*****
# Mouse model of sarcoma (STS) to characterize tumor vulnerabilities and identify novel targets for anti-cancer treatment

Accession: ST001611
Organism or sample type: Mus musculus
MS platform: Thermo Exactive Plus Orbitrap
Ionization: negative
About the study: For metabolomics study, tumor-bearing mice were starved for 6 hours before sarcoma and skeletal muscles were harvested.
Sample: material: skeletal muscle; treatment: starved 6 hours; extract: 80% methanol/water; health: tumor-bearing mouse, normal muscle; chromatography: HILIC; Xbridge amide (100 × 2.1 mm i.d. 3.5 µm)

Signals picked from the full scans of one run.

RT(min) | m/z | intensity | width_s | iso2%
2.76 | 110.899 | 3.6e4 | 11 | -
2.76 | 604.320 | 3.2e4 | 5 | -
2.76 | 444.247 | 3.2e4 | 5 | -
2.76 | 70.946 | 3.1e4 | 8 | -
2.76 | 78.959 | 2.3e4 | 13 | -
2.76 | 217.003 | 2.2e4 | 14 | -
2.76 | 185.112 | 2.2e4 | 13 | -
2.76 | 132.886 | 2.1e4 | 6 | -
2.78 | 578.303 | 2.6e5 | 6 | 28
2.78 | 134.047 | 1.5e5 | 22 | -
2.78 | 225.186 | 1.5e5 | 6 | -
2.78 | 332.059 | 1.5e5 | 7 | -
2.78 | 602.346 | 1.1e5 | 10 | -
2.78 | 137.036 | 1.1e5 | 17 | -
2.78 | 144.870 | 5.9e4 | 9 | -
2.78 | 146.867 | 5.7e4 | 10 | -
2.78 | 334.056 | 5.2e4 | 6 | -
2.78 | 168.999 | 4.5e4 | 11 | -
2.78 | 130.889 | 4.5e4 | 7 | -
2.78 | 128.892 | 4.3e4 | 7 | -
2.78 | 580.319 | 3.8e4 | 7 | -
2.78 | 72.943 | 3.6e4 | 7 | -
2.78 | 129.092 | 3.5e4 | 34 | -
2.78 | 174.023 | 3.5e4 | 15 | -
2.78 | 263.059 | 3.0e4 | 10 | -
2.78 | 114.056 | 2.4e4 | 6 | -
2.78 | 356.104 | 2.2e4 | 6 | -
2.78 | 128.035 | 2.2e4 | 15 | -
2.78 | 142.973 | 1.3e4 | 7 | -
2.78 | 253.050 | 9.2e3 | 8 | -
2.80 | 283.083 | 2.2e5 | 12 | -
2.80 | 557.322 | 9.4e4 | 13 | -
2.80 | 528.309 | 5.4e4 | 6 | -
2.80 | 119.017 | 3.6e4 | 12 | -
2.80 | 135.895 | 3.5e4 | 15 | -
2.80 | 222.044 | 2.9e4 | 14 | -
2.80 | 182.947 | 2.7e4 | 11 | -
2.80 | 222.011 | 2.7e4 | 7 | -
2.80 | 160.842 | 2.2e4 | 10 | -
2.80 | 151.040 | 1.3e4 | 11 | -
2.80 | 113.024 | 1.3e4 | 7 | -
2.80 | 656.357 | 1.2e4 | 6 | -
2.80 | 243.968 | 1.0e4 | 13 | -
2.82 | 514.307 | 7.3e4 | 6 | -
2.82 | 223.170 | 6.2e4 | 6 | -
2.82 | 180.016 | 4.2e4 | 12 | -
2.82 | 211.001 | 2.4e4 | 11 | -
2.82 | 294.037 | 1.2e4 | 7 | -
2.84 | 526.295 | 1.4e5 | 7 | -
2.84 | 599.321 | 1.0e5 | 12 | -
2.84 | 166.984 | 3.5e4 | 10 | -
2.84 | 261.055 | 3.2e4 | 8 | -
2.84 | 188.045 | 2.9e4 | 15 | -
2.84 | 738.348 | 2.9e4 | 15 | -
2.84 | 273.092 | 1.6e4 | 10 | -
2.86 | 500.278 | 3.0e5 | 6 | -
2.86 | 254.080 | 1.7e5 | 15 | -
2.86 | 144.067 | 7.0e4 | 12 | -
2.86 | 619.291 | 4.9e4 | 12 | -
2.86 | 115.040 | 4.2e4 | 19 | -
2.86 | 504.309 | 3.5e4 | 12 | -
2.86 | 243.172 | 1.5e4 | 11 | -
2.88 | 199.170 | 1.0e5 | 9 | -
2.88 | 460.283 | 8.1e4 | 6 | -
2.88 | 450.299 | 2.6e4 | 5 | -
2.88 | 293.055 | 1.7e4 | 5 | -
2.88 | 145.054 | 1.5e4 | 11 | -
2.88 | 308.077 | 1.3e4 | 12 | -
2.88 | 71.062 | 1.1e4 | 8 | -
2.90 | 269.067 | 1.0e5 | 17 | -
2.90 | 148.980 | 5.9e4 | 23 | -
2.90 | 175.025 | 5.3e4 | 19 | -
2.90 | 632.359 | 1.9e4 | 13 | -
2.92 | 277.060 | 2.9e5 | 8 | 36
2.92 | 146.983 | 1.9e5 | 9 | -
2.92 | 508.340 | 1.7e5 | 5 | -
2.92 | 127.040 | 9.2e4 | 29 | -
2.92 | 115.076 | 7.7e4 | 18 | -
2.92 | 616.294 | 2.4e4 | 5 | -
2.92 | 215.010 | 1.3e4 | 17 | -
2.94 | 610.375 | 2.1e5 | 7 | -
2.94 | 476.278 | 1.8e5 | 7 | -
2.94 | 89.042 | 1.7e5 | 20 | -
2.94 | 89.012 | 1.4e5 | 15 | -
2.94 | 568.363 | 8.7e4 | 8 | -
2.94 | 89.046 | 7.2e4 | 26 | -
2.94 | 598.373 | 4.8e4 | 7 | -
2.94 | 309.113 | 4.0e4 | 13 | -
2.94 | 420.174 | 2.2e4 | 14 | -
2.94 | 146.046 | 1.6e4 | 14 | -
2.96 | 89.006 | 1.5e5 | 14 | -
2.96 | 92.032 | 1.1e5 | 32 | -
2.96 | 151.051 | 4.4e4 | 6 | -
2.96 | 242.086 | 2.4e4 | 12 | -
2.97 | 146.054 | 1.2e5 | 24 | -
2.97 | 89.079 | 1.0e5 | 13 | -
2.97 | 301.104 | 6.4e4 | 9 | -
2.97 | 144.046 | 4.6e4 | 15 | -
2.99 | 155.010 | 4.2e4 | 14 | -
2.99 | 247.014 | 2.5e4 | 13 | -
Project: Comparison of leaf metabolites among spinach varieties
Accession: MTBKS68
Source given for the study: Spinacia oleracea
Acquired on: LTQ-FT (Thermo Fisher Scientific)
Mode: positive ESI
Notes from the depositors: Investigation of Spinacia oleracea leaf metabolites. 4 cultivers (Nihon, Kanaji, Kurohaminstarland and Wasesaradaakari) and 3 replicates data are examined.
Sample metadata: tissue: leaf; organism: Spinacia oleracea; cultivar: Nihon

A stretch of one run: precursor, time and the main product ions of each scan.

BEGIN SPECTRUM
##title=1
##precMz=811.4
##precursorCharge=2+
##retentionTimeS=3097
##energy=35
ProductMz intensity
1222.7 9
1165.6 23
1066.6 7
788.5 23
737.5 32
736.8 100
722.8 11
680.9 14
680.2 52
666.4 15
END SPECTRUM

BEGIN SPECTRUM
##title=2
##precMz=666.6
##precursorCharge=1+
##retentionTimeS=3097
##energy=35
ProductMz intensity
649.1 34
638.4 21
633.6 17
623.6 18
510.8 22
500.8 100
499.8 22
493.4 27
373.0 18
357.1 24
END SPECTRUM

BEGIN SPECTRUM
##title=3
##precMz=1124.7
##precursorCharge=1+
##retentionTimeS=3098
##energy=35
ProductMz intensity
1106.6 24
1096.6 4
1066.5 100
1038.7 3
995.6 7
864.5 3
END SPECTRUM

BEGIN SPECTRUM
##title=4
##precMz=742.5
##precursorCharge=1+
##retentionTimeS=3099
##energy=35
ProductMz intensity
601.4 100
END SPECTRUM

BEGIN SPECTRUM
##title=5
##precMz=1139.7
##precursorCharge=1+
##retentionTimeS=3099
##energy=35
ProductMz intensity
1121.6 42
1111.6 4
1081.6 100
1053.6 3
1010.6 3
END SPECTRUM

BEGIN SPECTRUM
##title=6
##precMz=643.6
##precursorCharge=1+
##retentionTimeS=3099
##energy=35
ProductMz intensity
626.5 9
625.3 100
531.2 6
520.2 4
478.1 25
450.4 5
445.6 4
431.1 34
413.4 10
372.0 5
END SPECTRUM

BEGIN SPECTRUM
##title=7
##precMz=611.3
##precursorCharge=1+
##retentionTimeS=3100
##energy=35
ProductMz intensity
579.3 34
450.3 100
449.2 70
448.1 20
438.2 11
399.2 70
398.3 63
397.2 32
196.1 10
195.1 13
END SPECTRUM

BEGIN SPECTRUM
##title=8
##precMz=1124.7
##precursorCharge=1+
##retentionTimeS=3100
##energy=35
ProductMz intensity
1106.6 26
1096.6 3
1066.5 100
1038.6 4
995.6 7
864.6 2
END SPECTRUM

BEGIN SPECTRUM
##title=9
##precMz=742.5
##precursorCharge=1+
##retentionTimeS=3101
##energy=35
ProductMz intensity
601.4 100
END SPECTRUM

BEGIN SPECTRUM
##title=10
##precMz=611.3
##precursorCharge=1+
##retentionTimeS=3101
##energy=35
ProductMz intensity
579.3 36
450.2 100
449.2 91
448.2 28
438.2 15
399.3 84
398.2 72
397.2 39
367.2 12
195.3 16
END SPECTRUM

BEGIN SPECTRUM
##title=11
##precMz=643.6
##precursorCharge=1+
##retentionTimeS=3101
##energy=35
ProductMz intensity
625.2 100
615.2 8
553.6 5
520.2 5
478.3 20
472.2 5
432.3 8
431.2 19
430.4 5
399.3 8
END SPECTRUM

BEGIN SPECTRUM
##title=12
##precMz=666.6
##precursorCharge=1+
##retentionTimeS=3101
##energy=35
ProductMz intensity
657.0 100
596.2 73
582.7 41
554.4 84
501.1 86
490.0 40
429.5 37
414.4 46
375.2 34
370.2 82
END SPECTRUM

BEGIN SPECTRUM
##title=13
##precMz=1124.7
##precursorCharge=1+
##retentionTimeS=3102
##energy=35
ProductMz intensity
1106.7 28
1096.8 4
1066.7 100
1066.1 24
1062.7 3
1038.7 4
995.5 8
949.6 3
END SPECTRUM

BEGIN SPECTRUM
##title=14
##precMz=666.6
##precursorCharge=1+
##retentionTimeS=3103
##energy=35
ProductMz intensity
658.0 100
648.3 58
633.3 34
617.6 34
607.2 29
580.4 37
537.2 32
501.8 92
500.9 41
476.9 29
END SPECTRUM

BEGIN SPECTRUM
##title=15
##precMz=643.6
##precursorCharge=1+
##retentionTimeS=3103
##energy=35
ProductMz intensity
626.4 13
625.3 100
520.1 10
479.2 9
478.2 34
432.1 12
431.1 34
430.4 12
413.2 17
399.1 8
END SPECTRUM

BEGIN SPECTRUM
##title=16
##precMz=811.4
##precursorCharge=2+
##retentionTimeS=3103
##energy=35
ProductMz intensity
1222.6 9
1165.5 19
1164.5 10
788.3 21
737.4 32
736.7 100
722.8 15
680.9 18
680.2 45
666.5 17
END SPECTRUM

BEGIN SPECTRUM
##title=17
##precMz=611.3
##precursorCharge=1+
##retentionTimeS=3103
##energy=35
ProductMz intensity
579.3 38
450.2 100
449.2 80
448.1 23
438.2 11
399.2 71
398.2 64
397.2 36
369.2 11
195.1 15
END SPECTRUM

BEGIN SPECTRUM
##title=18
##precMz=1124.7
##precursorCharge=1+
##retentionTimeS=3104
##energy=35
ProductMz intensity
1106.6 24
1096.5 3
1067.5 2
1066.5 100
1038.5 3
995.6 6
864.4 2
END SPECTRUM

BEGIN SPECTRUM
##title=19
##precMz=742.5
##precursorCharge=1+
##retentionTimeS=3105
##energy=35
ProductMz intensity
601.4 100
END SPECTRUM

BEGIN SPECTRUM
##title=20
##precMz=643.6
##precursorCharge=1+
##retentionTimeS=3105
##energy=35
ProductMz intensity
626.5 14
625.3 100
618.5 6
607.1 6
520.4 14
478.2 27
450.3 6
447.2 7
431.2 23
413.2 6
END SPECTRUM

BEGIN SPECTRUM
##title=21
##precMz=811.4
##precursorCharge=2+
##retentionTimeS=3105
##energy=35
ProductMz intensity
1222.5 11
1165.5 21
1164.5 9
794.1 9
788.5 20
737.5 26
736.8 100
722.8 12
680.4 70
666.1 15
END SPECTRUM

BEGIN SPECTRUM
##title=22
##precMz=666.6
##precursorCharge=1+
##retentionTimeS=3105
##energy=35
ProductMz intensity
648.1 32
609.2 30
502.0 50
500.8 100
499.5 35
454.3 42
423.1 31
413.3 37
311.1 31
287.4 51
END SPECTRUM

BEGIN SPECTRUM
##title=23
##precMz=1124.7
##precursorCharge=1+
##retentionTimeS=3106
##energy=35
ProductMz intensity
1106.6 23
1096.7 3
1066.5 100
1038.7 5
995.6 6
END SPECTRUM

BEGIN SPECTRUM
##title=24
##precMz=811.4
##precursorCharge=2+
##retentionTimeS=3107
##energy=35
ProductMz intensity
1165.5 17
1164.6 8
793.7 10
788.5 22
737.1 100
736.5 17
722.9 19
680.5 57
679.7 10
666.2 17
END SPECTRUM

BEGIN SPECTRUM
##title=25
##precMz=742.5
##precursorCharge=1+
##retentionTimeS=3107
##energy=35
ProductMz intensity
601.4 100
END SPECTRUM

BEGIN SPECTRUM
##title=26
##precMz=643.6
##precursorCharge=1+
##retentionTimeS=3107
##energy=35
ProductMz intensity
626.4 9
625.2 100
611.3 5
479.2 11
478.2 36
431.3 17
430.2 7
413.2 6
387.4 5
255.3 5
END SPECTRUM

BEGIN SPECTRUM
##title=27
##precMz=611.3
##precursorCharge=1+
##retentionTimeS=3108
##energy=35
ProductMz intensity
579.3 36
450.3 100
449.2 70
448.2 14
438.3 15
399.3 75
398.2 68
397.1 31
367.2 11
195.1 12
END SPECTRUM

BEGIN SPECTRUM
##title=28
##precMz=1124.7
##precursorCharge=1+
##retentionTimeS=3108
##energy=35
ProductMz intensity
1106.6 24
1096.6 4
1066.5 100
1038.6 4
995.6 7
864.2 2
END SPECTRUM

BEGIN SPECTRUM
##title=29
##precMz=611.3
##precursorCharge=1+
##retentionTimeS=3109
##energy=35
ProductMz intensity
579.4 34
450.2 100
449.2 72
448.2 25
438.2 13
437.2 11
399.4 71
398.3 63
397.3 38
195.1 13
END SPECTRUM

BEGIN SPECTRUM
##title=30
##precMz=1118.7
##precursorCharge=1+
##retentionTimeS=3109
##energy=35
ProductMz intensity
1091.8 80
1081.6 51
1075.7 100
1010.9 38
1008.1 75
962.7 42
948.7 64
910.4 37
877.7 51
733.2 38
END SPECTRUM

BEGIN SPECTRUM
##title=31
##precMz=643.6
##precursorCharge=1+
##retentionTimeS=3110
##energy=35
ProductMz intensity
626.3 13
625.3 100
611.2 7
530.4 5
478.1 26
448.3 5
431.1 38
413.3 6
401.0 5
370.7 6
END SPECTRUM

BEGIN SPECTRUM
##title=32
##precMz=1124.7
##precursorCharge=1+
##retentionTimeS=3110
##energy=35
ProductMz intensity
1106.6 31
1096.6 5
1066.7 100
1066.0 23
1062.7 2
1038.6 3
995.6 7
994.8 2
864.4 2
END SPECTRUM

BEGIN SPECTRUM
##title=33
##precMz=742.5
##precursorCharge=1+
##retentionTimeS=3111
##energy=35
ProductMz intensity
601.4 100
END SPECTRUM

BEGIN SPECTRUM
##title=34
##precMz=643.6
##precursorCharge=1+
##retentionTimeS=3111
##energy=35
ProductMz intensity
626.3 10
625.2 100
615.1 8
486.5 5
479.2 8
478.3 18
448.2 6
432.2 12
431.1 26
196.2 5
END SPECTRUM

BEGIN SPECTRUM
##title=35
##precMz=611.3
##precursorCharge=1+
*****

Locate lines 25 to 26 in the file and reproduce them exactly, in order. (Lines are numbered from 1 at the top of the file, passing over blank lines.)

2.78 | 146.867 | 5.7e4 | 10 | -
2.78 | 334.056 | 5.2e4 | 6 | -